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Old Jun 10, 2012, 12:16 AM   #1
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Default Travelling With A Three Lens Prime Setup

The trip to Paris was tons of fun, and a lot of the fun was in using the outfit I took, which included the E-P3, 12mm f2, 25mm f1.4 and 45mm f1.8. I also took the 7.5mm Rokinon Fisheye, but after day 1 and not using it, it stayed in the vault in the room and I just went with the three lens setup.

The key to the enjoyment was in the bag I used, which made lens changes a very fluid process, and with primes you can probably guess how many lens changes I made over 8 days. Can't say enough good things about the Think Tank Retrospective 5 bag. The size of the bag, combined with the slots, pockets and openings which were all used with extra batteries, rear lens caps, extra cards, etc., made going from one lens to the next was a breeze. Looking at the files in Photoshop/Bridge, 54% were captured with the 12mm f2, 31% with the 25mm f1.4 and 16% with the 45mm f1.8.

Notice above I said nothing about front lens caps. The body always went into the bag fitted with the 25mm f1.4 + hood with no front cap attached, and the 12 and 45 lenses were in their slots, face down with the hoods fitted and no front caps, which sped up going from one lens to the next. It also eliminated any chance of fumbling with a cap and dropping it somewhere I could never retrieve it.

The one place where an E-M5 would have been handy was the catacombs, where you are dealing with not low light, but mostly low murk. I did not go faster than ISO 800 and really could have/should have used ISO 1600. Shutter speeds were SO slow down there, and the cramped conditions called for the 12mm f2. Most of the people we went down with had either point & shoots or DSLR's fitted with f3.5-5.6 zooms, which were both total no-goes since flash is not allowed.

After this trip I'm even more impressed with my E-P3 and right now am thinking my next major purchase will probably be the 75mm f1.8 and not an E-M5. I did go ahead and ordered the Kenko extension tube set for micro four-thirds today from B&H since they now have it in-stock.

Not anywhere near done with the file processing, but here's a sampling of a few of the images..

The people looking up to Lady Liberty in the Pantheon...



The three chairs where the German officer who signed the surrender documents in Reims France sat in 1945, in the original American map room..



Reims Cathedral. This is the church people need to see when they come to France. Notre Dame is nice, but Reims Cathedral is HUGE, and is where virtually every French King was crowned for over 600 years..









There's a second church in Reims worth visiting, Saint Remi Basilica. Saint Remi officiated at the crowning of Clovis I in the year 496 and is emtombed in this church. Here is the detail of the back of his tomb..



This church also has one of the larger chandeliers I have seen, shown here with the E-P3 on the floor and pointed up, with the VF-2 raised up for ease of viewing..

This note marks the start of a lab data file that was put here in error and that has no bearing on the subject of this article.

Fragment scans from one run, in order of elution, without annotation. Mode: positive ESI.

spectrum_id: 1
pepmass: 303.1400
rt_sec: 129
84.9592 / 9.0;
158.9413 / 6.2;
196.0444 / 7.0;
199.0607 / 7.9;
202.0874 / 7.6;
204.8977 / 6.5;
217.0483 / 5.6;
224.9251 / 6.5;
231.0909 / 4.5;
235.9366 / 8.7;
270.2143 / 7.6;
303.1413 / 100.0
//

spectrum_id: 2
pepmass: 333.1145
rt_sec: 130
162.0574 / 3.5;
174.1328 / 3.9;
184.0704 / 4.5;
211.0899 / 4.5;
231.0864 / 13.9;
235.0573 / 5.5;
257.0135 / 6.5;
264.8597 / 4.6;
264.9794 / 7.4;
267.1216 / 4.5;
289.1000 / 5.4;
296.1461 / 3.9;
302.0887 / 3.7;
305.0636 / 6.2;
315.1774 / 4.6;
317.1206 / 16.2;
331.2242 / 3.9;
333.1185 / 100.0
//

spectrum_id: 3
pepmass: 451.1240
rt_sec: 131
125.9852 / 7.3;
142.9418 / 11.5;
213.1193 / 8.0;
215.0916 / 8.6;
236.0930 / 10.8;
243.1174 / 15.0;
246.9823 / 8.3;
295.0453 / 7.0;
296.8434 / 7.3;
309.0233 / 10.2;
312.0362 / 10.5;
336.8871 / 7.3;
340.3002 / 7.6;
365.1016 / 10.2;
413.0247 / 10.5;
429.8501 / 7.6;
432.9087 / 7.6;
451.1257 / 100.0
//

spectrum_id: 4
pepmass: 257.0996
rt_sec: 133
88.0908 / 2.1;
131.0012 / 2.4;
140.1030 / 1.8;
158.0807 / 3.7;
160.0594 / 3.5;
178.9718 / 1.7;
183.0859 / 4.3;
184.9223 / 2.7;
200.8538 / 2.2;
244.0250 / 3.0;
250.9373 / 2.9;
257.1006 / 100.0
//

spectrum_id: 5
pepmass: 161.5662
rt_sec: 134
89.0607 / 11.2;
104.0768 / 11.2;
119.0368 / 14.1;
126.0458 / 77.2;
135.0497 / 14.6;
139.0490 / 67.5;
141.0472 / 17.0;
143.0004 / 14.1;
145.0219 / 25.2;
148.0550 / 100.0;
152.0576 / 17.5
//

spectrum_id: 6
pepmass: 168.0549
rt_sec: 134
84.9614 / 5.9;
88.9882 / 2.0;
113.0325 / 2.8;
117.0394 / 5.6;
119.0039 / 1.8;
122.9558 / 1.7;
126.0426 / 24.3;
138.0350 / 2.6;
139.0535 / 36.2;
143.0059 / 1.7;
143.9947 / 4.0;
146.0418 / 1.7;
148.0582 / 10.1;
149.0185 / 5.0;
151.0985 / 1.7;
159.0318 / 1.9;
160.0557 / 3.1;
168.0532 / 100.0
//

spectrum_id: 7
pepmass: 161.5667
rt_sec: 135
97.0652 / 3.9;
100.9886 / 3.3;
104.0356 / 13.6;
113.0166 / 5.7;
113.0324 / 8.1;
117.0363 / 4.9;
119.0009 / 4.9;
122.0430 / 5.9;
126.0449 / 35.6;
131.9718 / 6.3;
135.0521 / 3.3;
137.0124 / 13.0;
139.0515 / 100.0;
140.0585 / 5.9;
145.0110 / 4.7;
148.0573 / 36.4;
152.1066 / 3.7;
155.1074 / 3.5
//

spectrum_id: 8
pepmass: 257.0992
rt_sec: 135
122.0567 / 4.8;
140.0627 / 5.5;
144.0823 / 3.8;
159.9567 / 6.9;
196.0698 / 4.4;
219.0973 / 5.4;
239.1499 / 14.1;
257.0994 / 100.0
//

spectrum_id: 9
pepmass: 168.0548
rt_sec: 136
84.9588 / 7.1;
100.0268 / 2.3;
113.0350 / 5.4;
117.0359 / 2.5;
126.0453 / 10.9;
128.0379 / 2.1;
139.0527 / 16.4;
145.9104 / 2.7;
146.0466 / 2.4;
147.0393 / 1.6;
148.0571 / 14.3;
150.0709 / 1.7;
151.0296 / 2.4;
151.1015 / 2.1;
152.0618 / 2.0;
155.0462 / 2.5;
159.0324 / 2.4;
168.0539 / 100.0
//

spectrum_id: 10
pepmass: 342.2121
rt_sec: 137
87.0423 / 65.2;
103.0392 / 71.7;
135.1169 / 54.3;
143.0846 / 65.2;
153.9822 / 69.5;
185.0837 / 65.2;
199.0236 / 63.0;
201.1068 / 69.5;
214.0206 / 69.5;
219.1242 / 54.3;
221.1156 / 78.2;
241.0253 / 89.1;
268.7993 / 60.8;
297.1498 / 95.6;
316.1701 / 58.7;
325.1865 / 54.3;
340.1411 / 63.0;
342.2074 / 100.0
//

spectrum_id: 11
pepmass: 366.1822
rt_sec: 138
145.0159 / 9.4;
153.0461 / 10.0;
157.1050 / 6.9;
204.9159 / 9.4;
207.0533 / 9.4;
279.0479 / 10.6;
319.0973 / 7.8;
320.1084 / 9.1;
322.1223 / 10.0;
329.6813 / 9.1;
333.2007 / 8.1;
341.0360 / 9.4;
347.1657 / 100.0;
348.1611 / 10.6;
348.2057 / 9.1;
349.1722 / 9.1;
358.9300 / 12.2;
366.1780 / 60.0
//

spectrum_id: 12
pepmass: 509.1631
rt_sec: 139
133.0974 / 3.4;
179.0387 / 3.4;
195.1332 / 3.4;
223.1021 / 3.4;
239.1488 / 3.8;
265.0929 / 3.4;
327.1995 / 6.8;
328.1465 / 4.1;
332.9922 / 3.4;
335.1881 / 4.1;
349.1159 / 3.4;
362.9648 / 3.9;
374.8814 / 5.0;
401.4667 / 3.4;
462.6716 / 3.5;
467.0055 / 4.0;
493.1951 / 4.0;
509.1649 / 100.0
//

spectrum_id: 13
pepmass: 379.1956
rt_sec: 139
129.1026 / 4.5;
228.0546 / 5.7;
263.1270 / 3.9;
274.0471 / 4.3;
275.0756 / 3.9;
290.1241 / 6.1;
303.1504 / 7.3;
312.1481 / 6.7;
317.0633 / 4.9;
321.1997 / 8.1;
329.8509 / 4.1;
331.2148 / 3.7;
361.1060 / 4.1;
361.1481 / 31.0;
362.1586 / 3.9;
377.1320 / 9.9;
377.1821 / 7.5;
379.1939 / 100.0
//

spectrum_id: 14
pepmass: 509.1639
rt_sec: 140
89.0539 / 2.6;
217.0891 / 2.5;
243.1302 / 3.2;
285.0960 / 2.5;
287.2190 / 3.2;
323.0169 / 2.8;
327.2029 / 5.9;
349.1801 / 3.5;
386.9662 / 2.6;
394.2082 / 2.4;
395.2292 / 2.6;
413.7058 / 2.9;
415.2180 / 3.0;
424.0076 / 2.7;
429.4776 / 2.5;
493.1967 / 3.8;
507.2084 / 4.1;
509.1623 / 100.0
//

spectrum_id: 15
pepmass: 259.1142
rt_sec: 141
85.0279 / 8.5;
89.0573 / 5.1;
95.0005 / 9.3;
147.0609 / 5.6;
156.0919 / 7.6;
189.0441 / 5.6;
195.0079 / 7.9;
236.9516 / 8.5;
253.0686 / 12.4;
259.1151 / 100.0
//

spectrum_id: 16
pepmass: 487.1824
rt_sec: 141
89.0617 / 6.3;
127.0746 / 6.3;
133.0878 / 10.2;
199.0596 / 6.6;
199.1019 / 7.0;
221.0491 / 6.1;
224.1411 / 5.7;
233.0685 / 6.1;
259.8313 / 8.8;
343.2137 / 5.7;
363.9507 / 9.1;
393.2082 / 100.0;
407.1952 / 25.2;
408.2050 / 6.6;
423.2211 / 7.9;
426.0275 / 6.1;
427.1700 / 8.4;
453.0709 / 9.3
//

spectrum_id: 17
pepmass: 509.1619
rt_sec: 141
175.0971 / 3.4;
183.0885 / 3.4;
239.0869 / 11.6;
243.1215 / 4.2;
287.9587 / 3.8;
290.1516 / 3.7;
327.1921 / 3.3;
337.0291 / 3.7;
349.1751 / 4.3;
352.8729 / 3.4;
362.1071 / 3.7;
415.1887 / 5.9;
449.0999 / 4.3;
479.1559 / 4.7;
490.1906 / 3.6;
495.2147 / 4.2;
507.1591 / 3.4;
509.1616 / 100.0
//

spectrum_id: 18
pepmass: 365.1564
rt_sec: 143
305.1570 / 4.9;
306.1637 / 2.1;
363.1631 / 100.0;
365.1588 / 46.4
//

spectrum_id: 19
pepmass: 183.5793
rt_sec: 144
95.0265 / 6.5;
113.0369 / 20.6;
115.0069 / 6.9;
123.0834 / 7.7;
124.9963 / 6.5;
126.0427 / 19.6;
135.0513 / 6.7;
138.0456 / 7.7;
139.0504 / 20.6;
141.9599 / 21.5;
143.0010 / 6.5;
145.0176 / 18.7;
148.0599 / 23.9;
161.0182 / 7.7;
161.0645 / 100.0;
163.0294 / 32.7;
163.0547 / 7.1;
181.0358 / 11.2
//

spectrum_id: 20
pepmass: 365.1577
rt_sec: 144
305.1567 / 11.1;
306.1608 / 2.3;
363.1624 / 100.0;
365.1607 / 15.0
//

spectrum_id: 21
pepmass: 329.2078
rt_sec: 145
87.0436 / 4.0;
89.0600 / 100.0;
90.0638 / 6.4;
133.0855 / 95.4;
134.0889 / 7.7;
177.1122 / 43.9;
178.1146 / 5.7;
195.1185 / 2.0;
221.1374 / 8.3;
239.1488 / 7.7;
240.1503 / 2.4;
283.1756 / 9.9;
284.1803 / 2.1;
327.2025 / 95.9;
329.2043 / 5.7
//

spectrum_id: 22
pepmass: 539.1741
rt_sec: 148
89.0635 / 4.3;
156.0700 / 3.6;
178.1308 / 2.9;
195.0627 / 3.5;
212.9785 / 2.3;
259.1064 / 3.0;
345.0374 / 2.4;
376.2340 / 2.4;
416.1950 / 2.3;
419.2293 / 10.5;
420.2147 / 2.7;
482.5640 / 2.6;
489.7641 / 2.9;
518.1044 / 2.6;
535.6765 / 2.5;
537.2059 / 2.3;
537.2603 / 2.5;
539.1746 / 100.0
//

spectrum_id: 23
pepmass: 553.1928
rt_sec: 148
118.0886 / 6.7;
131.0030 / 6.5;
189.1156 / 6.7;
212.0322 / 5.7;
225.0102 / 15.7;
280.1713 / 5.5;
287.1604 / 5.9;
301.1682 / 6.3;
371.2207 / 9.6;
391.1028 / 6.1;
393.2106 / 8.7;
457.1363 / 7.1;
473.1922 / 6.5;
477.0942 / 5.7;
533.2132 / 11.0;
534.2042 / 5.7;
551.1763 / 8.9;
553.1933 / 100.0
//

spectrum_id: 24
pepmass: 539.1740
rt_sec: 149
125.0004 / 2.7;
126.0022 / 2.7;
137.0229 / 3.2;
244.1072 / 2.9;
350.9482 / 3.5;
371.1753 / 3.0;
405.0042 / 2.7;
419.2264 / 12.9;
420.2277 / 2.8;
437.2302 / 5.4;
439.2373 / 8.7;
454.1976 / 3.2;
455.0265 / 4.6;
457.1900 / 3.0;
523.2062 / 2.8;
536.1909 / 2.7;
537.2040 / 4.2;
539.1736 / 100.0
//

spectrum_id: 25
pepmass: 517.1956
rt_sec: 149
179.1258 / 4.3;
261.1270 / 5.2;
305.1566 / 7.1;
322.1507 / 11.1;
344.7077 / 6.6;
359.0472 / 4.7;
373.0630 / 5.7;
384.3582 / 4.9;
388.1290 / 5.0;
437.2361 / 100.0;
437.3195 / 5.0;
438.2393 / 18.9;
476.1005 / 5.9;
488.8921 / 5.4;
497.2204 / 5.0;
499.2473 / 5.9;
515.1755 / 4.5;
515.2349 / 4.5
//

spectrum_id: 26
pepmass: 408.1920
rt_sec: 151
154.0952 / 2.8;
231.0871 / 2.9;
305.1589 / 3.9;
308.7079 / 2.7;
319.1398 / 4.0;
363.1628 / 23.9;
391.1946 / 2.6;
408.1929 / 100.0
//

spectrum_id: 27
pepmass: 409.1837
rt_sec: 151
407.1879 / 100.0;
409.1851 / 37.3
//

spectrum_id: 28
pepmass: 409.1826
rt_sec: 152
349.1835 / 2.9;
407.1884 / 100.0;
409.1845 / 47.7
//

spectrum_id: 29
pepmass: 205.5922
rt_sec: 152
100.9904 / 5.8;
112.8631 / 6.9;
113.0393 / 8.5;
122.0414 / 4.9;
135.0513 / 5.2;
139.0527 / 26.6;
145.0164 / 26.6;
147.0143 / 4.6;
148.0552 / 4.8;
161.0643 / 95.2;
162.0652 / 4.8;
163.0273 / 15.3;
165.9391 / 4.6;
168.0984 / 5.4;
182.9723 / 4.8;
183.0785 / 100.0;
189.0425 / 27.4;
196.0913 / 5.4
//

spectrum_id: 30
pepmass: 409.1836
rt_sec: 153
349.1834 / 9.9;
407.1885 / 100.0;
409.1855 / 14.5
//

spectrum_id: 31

A small sampling of the stained glass from Saint Chapelle in Paris. This church is a midieval stained glass jewel. Unfortunately, 7 of the huge panels were covered for restoration work, so there was no capturing the wide view, but just imagine a church where 3 of the four walls are covered, virtually from floor to ceiling, with panels like this..



A ceiling that once was in the bedroom of a French king at Fontainebleau chateau, but that room was later converted into a stair case by another king..



Your standard run-of-the-mill fire place made for a king, at Fontainebleau..



And a library built for a king, also at Fontainebleau..


Last edited by Greg Chappell; Jun 10, 2012 at 2:05 AM.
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Old Jun 10, 2012, 12:39 AM   #2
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Default Part II...

Continuing at Fontainbleau, Napoleon made this a primary residence during his rein. One of the rooms is the only in-tact throne room left in France since pretty much all royal residences prior to the French Revolution were sacked. This room included all the original furniture. Too big for any one lens to cover, here's a section of the room, including the over-the-top ceiling, captured with the 12mm f2..



You can see who Hitler's inspiration was. Take out the "N" here and insert the swastika and you've got the genuine Nazi article..



Your ordinary, run of the mill opera house in Paris..



Complete with understated front stairway..



And simple, functional lobby area to mill around in-between performances..







Went to Notre Dame to go one place we had never been, but was open during the time we were there.....the Treasury, to glare at the bling on display..





A view from the back 40, at Fontainebleau..



The Catacombs..



The remains of over 6 million bodies are in the catacombs, all marked with similar signs showing the cemeteries and churches, many that no longer exist, where they existed before being moved here, along with the date moved..


Last edited by Greg Chappell; Jun 10, 2012 at 2:07 AM.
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Old Jun 10, 2012, 1:00 AM   #3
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Default Part III

The Chateau Chantilly was gifted to the French government with the understanding the property would remain, intact as left by the last owner, and none of his extensive collection of artwork would ever leave the property, even on loan, so if there's a piece you want to see that's here, you have to go here to see it, and there's quite a bit to see..







A ceiling..